Plastic Deformation in a Quantum Solid: Dislocation Avalanches and Creep in Helium
Institute of Physics, Chinese Academy of Sciences
Conventional solids deform elastically for small stresses - reversibly with a linear, rate-independent relationship between stress and strain. Beyond the yield point, plastic deformation begins - irreversible, nonlinear and time dependent. Plasticity involves the motion and multiplication of dislocations and in this talk I will report our recent observations of such “metallurgical” phenomena in a solid whose defect behavior is dominated by quantum effects - hcp 4He, whose zero-point motion is magnificently larger than conventional solids. Below 0.4 K, there is a strain threshold for elastic deformation above which sudden stress drops and acoustic emissions (AE) appear – the signatures of dislocation avalanches. The dimensions of these slip events range from mm to μm. The smallest slips are consistent with ballistic motions of dislocations. At higher temperatures the avalanches are replaced by continuous creep involving dislocations and we observe steady flow at stresses as low as 400 Pa.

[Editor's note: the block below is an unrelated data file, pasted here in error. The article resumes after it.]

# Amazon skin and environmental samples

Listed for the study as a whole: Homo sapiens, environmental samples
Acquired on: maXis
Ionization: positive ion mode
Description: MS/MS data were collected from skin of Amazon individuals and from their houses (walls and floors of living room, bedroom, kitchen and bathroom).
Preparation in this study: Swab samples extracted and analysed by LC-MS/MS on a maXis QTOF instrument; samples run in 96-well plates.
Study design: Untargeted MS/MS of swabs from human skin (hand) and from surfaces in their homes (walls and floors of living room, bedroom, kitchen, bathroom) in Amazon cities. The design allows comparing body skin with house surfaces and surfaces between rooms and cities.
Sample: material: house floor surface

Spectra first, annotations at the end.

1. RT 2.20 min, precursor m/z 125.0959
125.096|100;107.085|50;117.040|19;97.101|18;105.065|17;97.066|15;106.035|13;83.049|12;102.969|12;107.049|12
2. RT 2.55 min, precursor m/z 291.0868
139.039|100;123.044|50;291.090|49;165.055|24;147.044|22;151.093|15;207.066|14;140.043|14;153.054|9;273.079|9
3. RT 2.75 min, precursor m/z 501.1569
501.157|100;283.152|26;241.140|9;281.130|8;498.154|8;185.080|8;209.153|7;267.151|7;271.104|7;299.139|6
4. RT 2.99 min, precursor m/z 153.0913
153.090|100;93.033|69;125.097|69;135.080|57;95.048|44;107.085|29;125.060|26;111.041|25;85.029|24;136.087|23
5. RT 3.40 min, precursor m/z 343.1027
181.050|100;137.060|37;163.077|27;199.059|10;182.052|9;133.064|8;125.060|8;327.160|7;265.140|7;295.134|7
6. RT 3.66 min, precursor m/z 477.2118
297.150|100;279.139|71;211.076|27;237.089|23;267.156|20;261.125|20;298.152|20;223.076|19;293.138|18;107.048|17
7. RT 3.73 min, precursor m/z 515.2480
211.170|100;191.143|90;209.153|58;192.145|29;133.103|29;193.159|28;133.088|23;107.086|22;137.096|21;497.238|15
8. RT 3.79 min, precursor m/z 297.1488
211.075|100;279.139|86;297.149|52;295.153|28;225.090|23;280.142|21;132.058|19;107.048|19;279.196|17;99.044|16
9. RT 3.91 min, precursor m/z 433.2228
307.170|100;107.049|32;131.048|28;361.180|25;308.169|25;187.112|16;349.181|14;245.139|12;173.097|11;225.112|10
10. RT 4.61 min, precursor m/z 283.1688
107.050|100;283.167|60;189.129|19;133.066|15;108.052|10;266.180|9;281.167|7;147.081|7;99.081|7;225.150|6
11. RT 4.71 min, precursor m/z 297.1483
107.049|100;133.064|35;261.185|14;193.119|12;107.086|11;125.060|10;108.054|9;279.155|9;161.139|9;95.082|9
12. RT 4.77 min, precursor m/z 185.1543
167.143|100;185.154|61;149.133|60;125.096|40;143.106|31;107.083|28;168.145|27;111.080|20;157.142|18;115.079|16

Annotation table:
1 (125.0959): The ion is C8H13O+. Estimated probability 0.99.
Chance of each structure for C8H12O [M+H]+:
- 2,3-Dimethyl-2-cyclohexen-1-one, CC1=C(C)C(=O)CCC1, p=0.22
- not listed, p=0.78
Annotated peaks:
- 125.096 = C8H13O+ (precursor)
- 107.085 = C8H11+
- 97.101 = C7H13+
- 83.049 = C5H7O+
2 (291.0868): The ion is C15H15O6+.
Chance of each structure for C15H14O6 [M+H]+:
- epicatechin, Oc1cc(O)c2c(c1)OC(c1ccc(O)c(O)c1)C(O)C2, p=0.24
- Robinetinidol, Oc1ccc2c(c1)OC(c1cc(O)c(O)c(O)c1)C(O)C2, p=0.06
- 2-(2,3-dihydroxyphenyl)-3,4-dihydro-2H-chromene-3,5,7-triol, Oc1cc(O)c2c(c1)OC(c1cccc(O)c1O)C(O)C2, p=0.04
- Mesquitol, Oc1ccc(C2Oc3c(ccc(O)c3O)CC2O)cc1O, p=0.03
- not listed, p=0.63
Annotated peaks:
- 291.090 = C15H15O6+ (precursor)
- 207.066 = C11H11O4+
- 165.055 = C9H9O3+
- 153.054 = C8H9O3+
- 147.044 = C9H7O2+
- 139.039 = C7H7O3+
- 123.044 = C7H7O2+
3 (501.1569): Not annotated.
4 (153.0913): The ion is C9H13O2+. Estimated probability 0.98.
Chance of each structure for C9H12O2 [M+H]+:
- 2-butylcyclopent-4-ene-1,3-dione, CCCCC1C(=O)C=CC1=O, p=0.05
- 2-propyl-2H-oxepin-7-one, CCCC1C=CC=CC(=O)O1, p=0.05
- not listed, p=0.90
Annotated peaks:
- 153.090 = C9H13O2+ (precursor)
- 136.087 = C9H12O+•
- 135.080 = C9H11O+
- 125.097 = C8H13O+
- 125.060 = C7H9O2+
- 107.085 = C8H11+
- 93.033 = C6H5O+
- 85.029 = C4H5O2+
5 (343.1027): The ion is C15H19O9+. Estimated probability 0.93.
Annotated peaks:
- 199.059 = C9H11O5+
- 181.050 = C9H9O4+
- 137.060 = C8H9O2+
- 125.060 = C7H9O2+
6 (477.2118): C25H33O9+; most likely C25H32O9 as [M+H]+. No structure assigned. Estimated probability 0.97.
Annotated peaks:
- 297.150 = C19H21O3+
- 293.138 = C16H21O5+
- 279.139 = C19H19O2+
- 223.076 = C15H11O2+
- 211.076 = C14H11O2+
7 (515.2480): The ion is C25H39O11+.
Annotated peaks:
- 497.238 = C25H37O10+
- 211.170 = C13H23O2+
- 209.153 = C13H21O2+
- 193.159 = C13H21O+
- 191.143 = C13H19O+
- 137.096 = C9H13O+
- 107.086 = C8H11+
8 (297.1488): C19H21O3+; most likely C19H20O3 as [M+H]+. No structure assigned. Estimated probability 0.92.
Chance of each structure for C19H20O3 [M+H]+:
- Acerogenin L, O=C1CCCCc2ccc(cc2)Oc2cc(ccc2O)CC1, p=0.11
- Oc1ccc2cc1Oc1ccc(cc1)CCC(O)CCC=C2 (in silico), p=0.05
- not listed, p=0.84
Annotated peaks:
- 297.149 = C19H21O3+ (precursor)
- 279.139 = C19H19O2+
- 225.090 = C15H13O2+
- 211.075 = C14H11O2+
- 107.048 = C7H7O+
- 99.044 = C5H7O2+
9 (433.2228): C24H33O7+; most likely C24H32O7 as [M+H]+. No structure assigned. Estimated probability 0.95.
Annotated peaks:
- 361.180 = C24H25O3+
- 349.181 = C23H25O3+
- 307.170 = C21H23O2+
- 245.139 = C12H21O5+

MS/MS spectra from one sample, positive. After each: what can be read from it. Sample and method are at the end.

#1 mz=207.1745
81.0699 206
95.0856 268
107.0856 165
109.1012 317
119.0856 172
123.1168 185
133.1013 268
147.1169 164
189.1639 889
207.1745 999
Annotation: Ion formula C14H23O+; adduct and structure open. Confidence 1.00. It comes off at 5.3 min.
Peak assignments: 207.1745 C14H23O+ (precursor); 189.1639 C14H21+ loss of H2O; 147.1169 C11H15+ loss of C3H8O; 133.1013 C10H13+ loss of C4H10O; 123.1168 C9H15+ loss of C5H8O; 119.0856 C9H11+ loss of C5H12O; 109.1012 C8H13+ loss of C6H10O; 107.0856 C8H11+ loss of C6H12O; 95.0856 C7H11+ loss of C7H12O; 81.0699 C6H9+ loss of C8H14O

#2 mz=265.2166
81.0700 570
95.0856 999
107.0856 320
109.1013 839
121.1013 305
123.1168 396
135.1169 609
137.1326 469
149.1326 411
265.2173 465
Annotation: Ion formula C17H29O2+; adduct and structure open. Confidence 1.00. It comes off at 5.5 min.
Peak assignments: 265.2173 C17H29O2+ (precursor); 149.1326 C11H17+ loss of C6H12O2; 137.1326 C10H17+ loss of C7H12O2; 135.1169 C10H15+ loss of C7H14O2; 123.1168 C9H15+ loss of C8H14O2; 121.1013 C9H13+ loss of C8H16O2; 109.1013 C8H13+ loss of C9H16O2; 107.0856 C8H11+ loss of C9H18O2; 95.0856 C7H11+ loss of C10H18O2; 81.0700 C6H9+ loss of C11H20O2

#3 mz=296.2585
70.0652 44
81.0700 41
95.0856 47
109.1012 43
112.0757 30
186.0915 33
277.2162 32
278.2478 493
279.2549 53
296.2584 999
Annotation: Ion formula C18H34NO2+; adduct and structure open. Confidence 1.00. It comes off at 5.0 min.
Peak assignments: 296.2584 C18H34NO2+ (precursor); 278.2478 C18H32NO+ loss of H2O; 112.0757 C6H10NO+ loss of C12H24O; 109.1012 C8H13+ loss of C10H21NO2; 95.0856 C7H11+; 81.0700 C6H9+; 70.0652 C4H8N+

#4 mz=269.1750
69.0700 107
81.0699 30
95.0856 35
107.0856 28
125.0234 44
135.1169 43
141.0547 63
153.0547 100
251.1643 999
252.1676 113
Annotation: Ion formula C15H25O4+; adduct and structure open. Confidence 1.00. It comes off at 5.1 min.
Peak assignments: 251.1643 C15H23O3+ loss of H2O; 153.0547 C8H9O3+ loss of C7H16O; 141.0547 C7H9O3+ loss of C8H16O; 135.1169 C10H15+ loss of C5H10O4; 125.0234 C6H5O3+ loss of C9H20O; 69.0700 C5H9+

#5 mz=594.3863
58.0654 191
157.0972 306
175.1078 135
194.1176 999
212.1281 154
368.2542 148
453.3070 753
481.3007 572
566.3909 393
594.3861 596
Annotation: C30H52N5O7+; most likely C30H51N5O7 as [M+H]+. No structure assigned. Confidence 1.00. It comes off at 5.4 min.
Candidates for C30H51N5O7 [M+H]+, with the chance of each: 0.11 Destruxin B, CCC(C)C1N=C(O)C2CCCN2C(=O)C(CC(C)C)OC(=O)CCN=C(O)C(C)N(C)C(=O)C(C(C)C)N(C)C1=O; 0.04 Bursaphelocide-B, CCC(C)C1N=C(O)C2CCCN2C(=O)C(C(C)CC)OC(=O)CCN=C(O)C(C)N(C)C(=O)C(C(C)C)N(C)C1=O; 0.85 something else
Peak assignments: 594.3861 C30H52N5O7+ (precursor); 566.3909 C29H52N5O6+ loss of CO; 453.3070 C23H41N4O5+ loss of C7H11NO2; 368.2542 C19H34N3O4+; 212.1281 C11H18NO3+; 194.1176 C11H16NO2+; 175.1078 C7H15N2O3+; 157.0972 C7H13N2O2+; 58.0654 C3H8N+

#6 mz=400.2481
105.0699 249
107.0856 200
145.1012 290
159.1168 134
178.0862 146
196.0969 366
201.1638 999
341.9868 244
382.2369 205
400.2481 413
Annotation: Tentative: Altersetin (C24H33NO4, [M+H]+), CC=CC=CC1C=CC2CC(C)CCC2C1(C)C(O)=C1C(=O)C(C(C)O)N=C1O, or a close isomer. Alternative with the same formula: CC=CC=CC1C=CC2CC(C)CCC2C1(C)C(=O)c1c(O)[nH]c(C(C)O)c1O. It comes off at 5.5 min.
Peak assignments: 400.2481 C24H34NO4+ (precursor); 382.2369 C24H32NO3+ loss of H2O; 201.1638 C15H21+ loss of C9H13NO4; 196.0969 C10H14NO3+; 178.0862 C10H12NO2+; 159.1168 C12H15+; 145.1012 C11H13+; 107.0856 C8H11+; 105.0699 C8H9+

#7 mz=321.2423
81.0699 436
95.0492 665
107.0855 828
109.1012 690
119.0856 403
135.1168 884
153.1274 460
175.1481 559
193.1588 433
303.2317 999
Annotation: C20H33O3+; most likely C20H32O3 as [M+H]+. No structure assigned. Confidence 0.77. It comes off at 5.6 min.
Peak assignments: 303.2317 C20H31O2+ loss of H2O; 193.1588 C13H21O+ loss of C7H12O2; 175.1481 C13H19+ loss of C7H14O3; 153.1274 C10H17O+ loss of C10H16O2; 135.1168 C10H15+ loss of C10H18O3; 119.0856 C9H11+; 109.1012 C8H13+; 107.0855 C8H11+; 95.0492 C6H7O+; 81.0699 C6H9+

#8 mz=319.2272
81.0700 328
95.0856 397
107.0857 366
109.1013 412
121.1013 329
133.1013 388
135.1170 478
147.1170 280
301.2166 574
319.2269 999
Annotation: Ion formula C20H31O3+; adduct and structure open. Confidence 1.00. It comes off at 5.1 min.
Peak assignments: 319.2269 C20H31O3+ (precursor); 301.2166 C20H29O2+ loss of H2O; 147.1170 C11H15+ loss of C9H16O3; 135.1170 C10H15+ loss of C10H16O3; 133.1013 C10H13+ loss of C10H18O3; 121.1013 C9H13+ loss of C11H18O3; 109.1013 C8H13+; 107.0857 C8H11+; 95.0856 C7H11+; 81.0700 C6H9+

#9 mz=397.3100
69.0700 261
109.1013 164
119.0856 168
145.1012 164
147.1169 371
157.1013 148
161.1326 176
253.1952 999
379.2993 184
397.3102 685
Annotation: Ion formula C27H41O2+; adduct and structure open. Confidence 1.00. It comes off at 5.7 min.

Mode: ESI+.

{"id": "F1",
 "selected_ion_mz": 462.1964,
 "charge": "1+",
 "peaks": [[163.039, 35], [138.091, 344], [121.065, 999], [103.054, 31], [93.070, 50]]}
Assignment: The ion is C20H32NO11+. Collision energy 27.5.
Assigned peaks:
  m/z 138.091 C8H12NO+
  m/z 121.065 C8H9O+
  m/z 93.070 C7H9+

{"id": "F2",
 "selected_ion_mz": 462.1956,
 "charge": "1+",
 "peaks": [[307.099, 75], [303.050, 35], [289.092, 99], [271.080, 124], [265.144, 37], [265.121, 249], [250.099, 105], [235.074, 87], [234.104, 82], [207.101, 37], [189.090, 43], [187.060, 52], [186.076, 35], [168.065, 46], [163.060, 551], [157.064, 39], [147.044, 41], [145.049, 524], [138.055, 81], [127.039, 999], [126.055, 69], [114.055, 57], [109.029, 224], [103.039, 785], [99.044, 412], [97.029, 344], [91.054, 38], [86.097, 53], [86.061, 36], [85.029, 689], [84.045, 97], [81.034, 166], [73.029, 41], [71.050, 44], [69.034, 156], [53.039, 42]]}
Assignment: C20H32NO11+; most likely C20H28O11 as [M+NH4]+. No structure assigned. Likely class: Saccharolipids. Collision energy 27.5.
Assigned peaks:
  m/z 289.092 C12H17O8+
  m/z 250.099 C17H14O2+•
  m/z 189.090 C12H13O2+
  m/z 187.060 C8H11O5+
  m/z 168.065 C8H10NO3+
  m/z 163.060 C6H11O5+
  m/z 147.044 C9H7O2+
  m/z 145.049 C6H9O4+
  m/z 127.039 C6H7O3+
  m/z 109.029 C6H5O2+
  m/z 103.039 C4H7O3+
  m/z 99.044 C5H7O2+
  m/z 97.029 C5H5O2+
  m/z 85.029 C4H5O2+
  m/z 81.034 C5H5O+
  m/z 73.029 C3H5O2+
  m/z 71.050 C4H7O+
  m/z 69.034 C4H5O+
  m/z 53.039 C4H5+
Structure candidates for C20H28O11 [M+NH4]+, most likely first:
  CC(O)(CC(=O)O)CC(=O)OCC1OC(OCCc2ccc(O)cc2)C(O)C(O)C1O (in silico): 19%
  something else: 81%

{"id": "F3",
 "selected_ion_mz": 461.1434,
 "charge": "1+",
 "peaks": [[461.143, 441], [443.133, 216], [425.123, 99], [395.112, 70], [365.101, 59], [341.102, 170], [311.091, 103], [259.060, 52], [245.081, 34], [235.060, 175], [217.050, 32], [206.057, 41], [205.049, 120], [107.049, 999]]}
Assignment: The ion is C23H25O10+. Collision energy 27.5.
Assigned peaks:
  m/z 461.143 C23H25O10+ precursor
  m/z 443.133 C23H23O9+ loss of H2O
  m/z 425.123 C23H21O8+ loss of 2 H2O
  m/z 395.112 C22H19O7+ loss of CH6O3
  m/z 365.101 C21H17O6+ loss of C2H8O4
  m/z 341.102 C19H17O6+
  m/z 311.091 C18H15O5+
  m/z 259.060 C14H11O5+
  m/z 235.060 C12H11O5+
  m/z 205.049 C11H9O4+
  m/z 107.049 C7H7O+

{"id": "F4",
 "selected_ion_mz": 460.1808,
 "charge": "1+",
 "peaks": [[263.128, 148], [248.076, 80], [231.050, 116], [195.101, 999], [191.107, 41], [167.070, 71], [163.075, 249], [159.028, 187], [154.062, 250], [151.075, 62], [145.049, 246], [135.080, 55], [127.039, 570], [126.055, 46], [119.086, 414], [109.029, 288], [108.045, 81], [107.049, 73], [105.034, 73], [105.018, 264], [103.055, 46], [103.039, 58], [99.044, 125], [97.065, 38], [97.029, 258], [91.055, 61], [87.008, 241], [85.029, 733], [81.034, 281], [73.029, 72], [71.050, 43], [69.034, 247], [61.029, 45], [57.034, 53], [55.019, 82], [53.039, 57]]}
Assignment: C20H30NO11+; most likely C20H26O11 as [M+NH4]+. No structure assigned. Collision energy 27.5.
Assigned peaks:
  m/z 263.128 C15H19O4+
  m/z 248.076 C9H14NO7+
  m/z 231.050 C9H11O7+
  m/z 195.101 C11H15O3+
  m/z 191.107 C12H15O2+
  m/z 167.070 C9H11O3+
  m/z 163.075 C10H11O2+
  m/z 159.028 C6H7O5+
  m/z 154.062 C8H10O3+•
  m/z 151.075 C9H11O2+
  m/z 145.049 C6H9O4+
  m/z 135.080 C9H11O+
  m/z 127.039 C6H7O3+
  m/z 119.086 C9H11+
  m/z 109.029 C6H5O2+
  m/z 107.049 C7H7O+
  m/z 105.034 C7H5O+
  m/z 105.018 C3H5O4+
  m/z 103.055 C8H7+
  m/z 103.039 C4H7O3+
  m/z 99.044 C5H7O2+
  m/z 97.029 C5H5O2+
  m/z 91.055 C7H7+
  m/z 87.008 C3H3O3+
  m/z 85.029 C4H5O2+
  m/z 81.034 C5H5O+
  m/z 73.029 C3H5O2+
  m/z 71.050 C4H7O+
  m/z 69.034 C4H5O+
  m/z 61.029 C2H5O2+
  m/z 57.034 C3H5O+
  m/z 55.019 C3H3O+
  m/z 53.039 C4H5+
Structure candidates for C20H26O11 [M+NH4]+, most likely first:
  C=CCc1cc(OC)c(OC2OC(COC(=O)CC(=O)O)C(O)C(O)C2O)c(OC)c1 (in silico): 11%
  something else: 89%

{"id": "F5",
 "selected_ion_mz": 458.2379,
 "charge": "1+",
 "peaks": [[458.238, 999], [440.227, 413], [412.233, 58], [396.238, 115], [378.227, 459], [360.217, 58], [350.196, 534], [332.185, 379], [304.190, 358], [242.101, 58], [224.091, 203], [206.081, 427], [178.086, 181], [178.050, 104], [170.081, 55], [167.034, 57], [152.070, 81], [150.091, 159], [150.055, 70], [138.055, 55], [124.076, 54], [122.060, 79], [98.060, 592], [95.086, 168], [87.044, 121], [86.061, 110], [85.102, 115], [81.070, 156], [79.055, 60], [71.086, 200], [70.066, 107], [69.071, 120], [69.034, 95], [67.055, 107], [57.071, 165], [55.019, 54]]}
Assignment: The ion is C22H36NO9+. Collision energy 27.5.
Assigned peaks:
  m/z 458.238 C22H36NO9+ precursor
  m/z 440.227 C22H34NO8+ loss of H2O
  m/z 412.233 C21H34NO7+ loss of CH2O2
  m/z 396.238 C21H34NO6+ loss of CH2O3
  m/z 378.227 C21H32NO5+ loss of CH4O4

Zhigang Cheng received his bachelor in physics from Wuhan University in 2006 before moving to Pennsylvania State University. His graduate research focused on thermodynamic properties of solid helium in confined geometry. After receiving his PhD from Penn State, he moved to University of Alberta as a postdoctoral fellow in 2013. His research in Alberta focused on mass transport in solid 4He and elasticity of solid 3He. He started his faculty career at Institute of Physics, Chinese Academy of Sciences since September 2017.